“Through the greatness and the beauty of creatures one comes to know by analogy their maker” (Wis 13:5); indeed, “His eternal power and divinity have been made known through His works since the creation of the world” (Rom 1:20).
For this reason, Francis asked that part of the friary garden always be left untouched, so that wild flowers and herbs could grow there, and those who saw them could raise their minds to God, the Creator of such beauty.
Rather than a problem to be solved, the world is a joyful mystery to be contemplated with gladness and praise.
Carlo Carretto was a Little Brother of Jesus, a religious community inspired by the life of Charles de Foucauld. With a poetic style, he also wrote several books that explored his desire to live a contemplative life in the world.
One of those books was about St. Francis of Assisi (I, Francis), and Carretto in fact died on the saint’s feast day (October 4) in 1988. What follows is an excerpt from the preface in which Carretto reflects on his time spent in a hermitage favored by St. Francis, a cave near the Italian town of Narni:
I sought out this hermitage because it is one of the special places of the Franciscan world, where the Saint sojourned on repeated occasions, and where all blends together in a perfect oneness. Forests, bare rock, the architecture, poverty, humility, simplicity, and beauty, all go together to form one of the masterpieces of the Franciscan spirit—an example to the centuries of peace, prayer, silence, ecology, beauty, and the human victory over the contradictions of time.
When we behold these hermitages, abodes of men and women of peace and prayer and joyous acceptance of poverty, we have the answer to the anguished conflicts that torment our civilization.
You see, these rocks say to us, peace is possible.
Do not seek for luxury when you build your houses, seek the essentials. Poverty will become beauty then, and liberating harmony—as you can see in this hermitage.
Do not destroy forests in order to build factories that swell the ranks of the unemployed and create unrest; help human beings to return to the countryside, to learn again to appreciate a truly well-turned object, to feel the joy of silence and of contact with earth and sky.
Do not hoard up money—inflation and greedy people lie in ambush for you; instead, leave the door of your heart open for a dialogue with your brother or sister, for service to the very poor.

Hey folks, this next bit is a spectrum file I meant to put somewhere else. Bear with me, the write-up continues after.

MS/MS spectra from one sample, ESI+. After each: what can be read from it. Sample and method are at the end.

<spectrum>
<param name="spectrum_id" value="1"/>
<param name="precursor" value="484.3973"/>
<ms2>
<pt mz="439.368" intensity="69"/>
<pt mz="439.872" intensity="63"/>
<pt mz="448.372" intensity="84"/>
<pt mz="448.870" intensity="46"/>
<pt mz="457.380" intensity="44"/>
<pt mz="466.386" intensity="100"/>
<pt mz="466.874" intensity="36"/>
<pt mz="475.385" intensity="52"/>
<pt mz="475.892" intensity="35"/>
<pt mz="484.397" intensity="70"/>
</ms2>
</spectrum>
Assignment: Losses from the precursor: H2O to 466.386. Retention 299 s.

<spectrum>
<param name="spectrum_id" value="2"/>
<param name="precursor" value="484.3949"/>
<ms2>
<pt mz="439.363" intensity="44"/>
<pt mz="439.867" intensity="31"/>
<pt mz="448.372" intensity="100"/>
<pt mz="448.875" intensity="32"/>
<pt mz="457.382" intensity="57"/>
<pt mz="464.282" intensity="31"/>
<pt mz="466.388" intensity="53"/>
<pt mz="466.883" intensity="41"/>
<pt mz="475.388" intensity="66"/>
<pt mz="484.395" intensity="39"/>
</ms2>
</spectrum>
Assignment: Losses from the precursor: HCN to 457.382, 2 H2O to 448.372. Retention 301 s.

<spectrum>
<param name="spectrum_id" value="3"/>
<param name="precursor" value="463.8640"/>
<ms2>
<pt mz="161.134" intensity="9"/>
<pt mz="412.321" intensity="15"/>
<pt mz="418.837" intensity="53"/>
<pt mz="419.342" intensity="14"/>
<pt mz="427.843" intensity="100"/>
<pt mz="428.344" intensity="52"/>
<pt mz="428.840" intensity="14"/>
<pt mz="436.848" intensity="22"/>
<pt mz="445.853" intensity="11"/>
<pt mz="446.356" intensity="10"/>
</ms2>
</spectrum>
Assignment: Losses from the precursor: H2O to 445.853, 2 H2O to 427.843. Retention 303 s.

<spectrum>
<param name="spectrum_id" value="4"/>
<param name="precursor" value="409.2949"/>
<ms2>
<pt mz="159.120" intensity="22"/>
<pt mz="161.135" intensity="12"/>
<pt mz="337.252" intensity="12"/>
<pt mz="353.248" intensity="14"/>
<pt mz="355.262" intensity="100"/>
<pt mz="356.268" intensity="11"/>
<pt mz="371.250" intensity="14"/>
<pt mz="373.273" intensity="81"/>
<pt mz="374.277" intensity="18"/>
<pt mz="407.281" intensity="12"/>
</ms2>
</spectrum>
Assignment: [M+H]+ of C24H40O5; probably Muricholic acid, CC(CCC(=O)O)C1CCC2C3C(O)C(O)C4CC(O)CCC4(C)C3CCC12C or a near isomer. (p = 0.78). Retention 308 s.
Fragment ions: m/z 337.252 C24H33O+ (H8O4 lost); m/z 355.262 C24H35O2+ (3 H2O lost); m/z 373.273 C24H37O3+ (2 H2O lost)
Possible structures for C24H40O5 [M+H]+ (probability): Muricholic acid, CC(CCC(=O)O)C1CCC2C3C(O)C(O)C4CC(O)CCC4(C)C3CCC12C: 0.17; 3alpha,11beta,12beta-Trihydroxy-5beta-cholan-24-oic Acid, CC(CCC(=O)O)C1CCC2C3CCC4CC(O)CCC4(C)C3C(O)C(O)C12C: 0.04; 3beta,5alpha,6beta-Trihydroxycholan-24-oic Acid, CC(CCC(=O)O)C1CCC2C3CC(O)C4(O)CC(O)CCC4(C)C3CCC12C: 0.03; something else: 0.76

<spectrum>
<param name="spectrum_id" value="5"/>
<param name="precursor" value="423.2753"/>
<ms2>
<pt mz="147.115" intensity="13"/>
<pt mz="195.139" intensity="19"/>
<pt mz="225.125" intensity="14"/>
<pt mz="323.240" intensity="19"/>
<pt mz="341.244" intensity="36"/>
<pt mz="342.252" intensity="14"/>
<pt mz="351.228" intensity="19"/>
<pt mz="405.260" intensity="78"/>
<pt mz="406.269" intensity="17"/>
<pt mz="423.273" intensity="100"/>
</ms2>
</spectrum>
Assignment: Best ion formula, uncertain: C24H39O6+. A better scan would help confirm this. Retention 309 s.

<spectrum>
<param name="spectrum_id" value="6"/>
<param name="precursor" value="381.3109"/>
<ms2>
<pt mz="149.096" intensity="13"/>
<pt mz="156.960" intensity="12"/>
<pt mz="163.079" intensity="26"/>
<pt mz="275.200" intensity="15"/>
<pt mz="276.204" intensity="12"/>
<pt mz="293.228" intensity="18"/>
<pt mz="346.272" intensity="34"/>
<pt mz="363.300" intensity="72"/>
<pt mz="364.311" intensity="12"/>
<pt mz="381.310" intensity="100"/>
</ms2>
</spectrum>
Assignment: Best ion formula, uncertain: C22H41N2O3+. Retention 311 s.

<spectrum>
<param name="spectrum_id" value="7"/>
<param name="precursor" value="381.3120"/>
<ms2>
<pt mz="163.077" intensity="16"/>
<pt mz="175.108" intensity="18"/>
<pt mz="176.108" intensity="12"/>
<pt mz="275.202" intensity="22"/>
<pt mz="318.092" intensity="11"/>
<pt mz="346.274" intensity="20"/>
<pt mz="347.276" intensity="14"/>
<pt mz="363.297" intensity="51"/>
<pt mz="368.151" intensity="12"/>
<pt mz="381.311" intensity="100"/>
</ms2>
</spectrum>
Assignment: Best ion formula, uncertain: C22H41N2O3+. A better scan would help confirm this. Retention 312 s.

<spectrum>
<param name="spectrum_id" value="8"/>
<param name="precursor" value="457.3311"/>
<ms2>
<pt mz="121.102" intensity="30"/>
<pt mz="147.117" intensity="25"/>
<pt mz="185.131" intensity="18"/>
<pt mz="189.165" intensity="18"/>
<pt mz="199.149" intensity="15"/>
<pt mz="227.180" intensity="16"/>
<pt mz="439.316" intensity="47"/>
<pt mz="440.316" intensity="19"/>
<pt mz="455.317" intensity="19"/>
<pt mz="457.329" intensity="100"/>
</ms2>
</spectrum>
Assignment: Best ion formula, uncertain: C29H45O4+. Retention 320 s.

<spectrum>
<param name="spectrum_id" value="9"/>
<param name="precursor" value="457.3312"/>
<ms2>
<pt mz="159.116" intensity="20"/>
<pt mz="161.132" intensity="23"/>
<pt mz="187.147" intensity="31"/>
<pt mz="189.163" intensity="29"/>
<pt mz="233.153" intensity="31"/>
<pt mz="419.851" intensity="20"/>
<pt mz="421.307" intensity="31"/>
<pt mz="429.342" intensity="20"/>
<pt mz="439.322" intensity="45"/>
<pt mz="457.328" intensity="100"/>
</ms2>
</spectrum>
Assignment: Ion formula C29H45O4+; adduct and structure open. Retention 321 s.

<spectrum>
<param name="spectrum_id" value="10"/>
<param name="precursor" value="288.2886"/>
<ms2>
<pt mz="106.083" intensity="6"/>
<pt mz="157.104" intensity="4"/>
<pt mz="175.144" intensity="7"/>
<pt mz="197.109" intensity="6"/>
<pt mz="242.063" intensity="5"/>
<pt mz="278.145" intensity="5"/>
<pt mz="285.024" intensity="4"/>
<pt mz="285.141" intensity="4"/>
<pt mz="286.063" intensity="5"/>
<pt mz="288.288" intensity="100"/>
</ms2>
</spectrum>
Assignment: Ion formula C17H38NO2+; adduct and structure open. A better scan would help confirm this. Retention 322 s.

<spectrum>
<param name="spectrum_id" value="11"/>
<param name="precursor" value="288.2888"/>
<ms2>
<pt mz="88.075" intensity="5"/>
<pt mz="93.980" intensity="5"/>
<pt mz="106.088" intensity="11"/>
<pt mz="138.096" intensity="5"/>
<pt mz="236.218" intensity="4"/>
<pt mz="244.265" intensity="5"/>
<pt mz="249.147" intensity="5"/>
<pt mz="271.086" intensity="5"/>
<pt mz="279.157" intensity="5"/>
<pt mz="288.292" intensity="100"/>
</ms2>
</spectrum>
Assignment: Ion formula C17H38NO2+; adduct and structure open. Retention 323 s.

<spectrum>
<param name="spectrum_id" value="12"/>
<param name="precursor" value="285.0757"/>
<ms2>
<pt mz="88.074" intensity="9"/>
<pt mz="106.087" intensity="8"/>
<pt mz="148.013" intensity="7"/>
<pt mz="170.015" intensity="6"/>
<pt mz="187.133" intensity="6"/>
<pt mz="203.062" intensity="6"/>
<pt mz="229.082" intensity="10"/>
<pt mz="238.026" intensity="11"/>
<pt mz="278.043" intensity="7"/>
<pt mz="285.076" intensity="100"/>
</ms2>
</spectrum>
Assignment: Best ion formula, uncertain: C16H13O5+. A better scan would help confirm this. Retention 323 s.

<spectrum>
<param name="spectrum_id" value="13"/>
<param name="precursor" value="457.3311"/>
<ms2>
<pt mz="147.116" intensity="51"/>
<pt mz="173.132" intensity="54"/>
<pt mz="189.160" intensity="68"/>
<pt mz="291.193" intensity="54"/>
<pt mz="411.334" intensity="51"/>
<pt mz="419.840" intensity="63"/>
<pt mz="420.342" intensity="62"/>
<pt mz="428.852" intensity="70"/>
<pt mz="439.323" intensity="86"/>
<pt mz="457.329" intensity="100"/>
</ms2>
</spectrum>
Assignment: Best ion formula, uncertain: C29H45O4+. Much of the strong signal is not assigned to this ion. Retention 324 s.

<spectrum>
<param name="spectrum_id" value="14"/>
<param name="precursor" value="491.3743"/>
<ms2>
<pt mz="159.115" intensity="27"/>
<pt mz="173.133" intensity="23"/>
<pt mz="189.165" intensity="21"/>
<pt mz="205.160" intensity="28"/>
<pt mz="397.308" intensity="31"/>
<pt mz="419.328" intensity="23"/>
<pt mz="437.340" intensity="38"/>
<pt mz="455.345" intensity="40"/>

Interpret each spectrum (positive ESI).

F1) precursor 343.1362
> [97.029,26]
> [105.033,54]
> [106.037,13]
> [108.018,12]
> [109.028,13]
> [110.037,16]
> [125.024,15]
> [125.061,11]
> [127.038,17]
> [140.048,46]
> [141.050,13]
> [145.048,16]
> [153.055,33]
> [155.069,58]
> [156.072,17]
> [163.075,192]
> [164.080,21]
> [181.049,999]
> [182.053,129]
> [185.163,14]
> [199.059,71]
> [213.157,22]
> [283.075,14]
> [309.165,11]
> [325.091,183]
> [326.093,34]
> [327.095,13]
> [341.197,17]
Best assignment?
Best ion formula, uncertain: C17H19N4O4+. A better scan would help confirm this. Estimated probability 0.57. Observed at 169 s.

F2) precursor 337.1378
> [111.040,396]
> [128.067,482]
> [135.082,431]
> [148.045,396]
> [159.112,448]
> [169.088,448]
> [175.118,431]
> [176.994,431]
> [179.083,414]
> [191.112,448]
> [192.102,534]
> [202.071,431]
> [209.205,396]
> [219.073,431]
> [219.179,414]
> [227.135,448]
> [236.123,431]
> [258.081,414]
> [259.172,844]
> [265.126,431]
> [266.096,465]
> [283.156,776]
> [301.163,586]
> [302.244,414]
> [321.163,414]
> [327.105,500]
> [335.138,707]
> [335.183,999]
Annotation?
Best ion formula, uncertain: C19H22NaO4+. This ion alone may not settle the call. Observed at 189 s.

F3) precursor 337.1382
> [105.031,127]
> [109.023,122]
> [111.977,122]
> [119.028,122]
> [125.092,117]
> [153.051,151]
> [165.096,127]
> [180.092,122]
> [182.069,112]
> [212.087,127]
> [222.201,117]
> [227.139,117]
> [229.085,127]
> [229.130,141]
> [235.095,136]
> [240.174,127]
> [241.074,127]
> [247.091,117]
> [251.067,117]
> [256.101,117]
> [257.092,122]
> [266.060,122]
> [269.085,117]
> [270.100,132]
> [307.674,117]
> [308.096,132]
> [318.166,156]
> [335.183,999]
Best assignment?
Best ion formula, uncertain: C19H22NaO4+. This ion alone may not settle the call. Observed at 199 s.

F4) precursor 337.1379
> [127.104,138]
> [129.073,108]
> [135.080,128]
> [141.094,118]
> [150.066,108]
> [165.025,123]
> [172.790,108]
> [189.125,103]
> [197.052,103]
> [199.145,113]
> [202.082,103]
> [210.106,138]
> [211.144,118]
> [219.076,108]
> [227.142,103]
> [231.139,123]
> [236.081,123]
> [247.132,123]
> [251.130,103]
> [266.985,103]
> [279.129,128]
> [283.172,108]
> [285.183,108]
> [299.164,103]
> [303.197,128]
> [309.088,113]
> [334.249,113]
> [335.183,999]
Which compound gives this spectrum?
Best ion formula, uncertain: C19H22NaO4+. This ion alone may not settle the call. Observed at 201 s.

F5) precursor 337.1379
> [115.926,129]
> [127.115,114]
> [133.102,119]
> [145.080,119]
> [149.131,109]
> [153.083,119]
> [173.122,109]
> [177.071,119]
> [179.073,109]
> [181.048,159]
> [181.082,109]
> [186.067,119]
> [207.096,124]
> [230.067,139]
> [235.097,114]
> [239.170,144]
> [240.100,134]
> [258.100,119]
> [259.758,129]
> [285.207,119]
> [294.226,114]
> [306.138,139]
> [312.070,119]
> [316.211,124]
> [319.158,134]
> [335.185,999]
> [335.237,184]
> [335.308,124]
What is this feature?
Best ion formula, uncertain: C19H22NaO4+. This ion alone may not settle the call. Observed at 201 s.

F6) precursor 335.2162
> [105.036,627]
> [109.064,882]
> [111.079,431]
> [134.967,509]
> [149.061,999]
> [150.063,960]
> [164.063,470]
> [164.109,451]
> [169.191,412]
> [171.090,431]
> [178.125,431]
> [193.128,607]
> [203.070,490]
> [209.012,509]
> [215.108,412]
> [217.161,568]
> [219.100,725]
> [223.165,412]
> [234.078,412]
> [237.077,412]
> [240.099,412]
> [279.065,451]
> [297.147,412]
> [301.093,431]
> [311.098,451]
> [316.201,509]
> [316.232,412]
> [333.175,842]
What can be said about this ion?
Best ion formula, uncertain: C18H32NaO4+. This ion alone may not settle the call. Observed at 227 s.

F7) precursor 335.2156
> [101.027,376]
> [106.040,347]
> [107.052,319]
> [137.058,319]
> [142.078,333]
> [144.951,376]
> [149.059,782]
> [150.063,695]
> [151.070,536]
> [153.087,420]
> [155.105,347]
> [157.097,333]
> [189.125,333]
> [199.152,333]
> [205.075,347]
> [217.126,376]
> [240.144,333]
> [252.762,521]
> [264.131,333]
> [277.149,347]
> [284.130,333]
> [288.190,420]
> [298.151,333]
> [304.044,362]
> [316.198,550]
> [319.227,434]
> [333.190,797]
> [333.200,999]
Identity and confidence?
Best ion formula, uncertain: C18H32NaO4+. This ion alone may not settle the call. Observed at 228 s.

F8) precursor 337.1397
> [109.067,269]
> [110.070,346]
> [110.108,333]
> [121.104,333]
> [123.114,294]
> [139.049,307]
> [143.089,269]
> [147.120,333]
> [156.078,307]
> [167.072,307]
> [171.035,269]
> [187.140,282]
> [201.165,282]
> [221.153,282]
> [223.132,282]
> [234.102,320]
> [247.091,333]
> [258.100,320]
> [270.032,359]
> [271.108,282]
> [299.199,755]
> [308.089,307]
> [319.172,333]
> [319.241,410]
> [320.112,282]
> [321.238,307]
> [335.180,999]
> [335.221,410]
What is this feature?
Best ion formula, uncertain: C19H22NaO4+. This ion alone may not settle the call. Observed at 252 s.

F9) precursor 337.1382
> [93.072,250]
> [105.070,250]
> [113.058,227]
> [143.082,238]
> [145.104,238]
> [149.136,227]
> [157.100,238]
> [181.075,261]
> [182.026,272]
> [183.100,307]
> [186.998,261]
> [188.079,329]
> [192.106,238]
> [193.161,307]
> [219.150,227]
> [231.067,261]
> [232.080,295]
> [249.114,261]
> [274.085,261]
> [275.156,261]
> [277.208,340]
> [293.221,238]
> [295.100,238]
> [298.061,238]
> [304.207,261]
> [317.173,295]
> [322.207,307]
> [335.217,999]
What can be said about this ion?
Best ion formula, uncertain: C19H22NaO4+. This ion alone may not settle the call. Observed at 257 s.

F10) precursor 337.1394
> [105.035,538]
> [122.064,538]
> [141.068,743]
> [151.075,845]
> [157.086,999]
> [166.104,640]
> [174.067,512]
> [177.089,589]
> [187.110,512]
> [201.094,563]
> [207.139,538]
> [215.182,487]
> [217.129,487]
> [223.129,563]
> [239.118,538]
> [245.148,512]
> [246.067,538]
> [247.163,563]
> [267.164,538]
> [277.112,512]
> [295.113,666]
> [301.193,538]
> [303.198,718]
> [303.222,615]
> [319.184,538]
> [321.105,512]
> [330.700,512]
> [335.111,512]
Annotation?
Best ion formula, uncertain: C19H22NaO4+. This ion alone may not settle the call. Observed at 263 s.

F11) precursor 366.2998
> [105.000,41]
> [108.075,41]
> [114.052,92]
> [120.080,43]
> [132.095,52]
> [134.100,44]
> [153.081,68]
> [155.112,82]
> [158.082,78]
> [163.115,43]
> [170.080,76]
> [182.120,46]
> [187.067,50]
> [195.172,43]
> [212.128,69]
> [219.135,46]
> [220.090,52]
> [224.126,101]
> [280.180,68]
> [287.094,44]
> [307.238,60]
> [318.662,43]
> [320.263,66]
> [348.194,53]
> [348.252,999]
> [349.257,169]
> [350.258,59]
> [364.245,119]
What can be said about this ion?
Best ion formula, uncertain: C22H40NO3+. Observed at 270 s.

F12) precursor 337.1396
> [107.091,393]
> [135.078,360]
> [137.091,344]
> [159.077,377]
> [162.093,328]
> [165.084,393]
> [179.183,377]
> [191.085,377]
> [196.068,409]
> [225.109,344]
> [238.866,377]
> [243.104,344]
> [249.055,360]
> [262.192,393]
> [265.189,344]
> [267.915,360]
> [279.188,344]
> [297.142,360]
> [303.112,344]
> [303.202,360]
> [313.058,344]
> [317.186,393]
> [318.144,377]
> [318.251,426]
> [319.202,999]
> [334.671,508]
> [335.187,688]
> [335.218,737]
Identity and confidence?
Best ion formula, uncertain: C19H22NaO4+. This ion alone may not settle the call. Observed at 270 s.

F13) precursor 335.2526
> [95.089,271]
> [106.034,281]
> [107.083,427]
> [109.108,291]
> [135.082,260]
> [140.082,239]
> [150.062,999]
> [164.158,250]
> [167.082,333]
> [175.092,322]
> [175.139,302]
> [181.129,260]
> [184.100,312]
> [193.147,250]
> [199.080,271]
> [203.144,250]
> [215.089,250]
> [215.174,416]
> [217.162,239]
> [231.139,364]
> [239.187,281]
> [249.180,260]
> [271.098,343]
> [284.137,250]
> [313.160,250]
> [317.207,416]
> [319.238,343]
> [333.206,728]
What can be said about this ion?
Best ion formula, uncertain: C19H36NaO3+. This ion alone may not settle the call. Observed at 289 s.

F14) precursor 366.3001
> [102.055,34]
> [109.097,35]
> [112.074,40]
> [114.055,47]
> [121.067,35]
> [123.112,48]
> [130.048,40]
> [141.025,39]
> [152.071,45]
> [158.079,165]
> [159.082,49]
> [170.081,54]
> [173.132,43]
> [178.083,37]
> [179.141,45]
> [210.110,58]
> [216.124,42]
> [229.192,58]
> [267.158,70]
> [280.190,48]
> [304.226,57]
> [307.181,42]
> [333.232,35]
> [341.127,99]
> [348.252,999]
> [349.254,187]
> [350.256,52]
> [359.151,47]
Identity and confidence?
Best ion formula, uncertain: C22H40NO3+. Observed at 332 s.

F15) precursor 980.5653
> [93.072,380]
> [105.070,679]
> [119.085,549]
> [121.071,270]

Do not prostitute your labor fabricating things that last half a season, consuming what little raw material you have left; but make pails like the one you see here at this well—it has been drawing its water for centuries and is still in use.
The ill you speak of consumerism is a cover. You fill your mouth with words in order to stifle a bad conscience. Even as you speak, you are consumerism’s slaves, without any capacity for innovation and imagination.
And then . . .
Unburden yourselves of your fear of your brothers and sisters! Go out to meet them unarmed and meek. They are human beings too, just like you, and they need love and trust, even as you.
Do not be concerned with “what you are to eat and with what you are to drink” (Matt. 6:25); be calm, and you shall lack nothing. “Set your hearts on his kingdom first, and on his righteousness” (Matt. 6:33), and everything else will be given to you for good measure. “Each day has enough trouble of its own” (Matt. 6:34).
Yes, this hermitage speaks. It speaks and says brotherly and sisterly love is possible.
It speaks and says that God is our Father, that creatures are our brothers and sisters, and that peace is joy.
All you have to do is will it. Try it, brothers and sisters, try it, and you will see that it is possible.
The Gospel is true.
Jesus is the Son of God, and saves humankind.
Nonviolence is more constructive than violence.
Chastity is more pleasurable than impurity.
Poverty is more exciting than wealth.
Try to think about it, sisters and brothers. What an extraordinary adventure lies here before us. If we put Francis’s project into execution we shall be escaping the atomic apocalypse.
Is it not always this way? God proposes peace.
Why not try it?